Going Back to Work After an On-the-job Injury
Some background about workplace accidents:
When an employee is injured on the job, in most cases, the injury is supposed to be reported to the Bureau of Labor Statistics. But, according to a report by the Committee of Education and Labor, most workplace injuries are never reported.
Why aren't injuries reported?
As it turns out, it isn’t merely the employers, who have these significant incentives to keep quiet:
- Fear of being inspected by OSHA due to the number of injuries they report.
- Lower workman’s compensation premiums.
- Higher chance of winning government contracts and bonuses.
Each of these is valid in their own right. As there are no repercussions for not reporting workplace accidents, the majority of employers have shrugged off the process.
But many employees have equal incentive to keep quiet about injuries, as well, due to the following:
- Fear of harassment or intimidation for reporting injuries and accidents.
- Fear of being fired or disciplined for reporting safety hazards.
- Losing money (themselves and departmental coworkers) from safety incentive program bonuses
Occupational health industry specialists are creating new ways to help employers make return-to-work programs, which have flourished to help employers avoid workman’s compensation costs and OSHA inspections. Politically correct phrases include, ‘transitional’ or ‘modified-duty work’ instead of ‘light duty.’
But the resentment toward an employee can still linger, for example, from uninjured employees who are hard at work but is being paid the same as the guy with a broken leg who isn’t. Some supervisors can be annoyed at having to think up ‘modified-duty’ jobs for those employees that the company doesn’t want sitting at home collecting workman’s comp, but who are unable to perform regular tasks.
What an employee can do
if you’re the employee, there are things which will make the transition back to work easier:
- Communicate openly with both your doctor and your employer about your abilities and restrictions. Adhere to the limitations they set forth, so you don’t re-injure yourself.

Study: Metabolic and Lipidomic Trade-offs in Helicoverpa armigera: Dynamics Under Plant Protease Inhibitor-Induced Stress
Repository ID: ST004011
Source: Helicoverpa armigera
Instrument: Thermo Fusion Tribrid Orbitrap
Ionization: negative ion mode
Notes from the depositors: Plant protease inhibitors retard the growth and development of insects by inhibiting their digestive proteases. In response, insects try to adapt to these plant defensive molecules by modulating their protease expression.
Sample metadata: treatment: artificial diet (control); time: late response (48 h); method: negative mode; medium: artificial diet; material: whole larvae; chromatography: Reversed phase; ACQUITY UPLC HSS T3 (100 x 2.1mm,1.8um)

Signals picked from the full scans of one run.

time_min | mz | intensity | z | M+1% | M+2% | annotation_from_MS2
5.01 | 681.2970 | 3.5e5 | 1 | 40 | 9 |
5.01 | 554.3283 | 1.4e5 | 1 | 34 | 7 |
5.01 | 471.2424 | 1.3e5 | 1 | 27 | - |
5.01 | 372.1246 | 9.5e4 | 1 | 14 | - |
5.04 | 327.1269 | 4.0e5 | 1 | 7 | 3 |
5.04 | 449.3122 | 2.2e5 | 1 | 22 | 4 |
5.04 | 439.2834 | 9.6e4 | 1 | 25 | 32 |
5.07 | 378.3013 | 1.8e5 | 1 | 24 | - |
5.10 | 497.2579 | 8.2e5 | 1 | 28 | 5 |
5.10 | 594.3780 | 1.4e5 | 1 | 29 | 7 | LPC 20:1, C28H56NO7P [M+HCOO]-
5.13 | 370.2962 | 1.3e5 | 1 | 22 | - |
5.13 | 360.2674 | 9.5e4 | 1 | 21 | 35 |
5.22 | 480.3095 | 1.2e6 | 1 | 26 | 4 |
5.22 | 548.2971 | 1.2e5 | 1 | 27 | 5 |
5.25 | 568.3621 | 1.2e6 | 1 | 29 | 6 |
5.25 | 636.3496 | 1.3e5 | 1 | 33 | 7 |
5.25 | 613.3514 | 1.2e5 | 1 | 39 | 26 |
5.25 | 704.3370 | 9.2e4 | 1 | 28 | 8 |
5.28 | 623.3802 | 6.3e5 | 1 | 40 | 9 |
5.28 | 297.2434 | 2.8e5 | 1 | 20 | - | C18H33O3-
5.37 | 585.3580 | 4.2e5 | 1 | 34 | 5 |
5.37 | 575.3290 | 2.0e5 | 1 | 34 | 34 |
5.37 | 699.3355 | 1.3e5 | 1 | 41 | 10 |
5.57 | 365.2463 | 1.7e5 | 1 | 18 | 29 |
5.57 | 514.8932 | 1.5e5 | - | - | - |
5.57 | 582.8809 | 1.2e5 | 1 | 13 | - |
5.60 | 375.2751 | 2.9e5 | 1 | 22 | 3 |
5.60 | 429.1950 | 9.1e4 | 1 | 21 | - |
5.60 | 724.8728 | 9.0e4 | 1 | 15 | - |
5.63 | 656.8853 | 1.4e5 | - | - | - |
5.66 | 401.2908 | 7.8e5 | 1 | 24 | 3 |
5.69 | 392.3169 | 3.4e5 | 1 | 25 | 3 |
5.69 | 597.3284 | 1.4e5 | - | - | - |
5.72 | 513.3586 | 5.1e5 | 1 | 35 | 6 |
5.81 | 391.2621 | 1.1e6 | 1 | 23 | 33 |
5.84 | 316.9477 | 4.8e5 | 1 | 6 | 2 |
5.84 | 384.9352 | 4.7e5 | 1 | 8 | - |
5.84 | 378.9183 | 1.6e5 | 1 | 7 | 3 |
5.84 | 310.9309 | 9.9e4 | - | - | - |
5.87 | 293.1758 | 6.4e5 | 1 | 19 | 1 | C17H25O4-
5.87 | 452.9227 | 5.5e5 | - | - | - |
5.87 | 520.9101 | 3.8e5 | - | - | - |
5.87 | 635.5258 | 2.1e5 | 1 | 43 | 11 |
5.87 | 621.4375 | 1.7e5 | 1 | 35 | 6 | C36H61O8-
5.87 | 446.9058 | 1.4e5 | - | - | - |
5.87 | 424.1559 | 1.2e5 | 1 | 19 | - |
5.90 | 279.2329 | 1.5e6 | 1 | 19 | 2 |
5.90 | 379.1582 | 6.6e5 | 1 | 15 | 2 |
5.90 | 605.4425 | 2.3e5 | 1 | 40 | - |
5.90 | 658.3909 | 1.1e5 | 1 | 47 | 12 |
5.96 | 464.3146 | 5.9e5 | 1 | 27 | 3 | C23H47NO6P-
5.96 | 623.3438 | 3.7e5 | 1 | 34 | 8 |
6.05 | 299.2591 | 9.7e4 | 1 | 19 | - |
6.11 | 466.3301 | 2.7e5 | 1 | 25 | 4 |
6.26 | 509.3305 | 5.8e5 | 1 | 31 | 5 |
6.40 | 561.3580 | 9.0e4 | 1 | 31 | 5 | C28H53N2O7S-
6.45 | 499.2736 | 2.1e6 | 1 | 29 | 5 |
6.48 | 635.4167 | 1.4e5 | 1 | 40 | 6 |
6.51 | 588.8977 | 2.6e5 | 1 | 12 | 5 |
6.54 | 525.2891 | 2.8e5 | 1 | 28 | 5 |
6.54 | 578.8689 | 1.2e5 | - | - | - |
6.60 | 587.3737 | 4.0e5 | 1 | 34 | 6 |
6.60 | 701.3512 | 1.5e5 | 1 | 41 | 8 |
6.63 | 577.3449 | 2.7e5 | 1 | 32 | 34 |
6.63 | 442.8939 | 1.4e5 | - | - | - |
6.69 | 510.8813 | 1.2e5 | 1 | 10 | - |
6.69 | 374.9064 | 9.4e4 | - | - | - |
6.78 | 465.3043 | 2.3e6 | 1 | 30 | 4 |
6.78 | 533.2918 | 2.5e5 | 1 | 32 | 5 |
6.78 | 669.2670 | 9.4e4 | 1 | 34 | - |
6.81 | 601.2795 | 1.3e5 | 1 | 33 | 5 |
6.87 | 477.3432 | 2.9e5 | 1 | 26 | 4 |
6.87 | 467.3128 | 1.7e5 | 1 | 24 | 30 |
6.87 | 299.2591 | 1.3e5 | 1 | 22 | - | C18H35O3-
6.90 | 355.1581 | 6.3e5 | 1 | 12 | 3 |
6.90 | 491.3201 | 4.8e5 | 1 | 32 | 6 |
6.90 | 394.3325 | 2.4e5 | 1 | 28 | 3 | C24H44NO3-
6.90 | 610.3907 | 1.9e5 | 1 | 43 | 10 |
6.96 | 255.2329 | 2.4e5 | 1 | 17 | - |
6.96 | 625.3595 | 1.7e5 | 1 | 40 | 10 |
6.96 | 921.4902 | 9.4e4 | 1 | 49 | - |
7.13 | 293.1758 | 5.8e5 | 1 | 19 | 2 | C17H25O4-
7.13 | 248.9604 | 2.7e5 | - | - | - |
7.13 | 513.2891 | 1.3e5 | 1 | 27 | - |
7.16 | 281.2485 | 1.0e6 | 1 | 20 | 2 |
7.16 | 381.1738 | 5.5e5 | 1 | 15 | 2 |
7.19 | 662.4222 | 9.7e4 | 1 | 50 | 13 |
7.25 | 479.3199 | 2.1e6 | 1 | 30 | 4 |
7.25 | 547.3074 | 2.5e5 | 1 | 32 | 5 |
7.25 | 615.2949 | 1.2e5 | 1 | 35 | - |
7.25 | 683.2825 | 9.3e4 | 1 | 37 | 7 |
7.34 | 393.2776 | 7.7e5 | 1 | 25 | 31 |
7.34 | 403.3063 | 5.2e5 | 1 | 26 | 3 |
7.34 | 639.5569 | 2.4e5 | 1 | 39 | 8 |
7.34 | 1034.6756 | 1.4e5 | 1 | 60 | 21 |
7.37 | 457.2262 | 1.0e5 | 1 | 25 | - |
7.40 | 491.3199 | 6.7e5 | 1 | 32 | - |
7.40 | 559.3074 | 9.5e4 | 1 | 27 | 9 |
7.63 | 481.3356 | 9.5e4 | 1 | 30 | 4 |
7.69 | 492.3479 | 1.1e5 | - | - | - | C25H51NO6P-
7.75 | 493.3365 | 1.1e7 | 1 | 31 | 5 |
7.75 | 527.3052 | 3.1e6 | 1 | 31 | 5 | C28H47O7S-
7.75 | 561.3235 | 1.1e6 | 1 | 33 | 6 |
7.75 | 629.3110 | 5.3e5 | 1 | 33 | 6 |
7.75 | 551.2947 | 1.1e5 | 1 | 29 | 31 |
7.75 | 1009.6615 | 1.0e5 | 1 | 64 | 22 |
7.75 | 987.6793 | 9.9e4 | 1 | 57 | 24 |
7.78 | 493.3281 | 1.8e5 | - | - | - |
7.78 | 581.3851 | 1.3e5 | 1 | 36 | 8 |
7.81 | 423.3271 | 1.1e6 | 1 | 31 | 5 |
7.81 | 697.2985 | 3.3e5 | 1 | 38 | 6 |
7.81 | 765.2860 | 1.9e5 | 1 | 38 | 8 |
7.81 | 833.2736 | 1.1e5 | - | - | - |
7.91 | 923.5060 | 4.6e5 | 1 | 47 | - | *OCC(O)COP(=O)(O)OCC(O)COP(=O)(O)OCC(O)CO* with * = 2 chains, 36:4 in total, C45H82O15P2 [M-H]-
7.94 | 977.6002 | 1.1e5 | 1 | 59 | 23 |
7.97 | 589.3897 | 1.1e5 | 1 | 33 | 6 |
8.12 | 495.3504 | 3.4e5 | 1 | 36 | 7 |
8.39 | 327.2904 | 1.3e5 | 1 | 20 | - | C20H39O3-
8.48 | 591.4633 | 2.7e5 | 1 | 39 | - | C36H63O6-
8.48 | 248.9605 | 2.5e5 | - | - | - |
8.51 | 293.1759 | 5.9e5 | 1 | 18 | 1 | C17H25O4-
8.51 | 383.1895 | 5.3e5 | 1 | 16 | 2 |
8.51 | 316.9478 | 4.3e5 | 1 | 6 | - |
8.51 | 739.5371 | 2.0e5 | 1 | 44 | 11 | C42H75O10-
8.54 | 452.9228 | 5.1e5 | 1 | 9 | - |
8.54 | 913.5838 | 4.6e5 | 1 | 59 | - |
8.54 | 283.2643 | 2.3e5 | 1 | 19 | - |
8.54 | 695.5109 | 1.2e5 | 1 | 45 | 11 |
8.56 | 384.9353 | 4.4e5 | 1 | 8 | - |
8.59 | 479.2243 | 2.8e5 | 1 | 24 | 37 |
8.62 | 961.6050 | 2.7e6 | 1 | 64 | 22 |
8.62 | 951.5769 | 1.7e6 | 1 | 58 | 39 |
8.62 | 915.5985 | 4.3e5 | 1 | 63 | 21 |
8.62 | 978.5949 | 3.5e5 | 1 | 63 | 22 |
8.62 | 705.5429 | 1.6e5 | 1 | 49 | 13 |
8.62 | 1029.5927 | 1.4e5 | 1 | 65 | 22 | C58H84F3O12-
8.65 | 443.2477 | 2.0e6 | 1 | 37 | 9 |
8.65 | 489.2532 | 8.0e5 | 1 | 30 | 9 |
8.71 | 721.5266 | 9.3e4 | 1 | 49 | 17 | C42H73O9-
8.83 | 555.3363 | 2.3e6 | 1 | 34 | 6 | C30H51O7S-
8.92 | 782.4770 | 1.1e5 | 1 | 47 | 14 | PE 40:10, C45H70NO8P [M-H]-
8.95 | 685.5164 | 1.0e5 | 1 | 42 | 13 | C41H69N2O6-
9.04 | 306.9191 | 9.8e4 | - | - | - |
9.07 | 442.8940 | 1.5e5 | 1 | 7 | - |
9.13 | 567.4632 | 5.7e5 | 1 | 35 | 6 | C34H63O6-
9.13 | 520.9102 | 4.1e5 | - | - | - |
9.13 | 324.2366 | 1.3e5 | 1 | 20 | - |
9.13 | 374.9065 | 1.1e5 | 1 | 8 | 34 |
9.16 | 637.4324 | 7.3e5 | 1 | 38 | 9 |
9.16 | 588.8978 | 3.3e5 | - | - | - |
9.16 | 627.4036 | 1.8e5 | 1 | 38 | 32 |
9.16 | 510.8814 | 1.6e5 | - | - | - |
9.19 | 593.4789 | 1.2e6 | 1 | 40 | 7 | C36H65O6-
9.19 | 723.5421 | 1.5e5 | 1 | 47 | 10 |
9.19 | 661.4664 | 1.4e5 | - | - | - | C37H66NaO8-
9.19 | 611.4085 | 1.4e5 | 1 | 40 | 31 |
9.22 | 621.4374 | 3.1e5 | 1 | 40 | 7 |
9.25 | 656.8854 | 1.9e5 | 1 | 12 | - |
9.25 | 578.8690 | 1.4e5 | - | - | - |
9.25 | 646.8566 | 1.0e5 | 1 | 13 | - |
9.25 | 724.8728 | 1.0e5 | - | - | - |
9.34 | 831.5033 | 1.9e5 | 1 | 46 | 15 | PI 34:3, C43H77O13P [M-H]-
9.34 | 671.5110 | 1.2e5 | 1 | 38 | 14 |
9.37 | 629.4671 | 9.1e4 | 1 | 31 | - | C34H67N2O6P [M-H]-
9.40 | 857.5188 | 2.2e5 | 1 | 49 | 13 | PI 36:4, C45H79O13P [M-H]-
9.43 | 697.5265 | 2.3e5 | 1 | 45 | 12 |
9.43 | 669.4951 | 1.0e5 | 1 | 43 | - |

- Be willing to return to work in a modified or reduced capacity if it’s at all possible. While you may face resentment among co-workers, the situation is temporary, and calm acceptance of their hostility will allow it to blow over. In-fighting will create more animosity, which can take on a life of its own and infuse long-term tension into the workplace.
- Avoid negative self-talk about the accident. People tend to blame themselves and feel they let their employer down if they have a work-related injury. It was an accident. You may not know all factors involved. Move on.
- Be committed to healing. Do not allow fear or intimidation make you rush back into what could be a re-injury. Medical care, physical therapy, and other treatments should be followed diligently to allow for rapid healing. Even the threat of being fired or demoted should not interfere with your determination to get back to 100% capacity.
Going back to work in a reduced or part-time capacity may even help with healing, as the act of moving around and being productive can prevent other health problems caused by inactivity. At the same time, respect your body when it gives you signals that you're overdoing it. Talk to your physical therapist. After all, you only have that one body, and you have to take care of it, so you have a place to live.
If you are looking for occupational or physical therapy, vestibular rehab, wheelchair training, learning to walk, unweighting, or other services in the Phoenix area, please call Touchstone Rehabilitation at 602-277-1073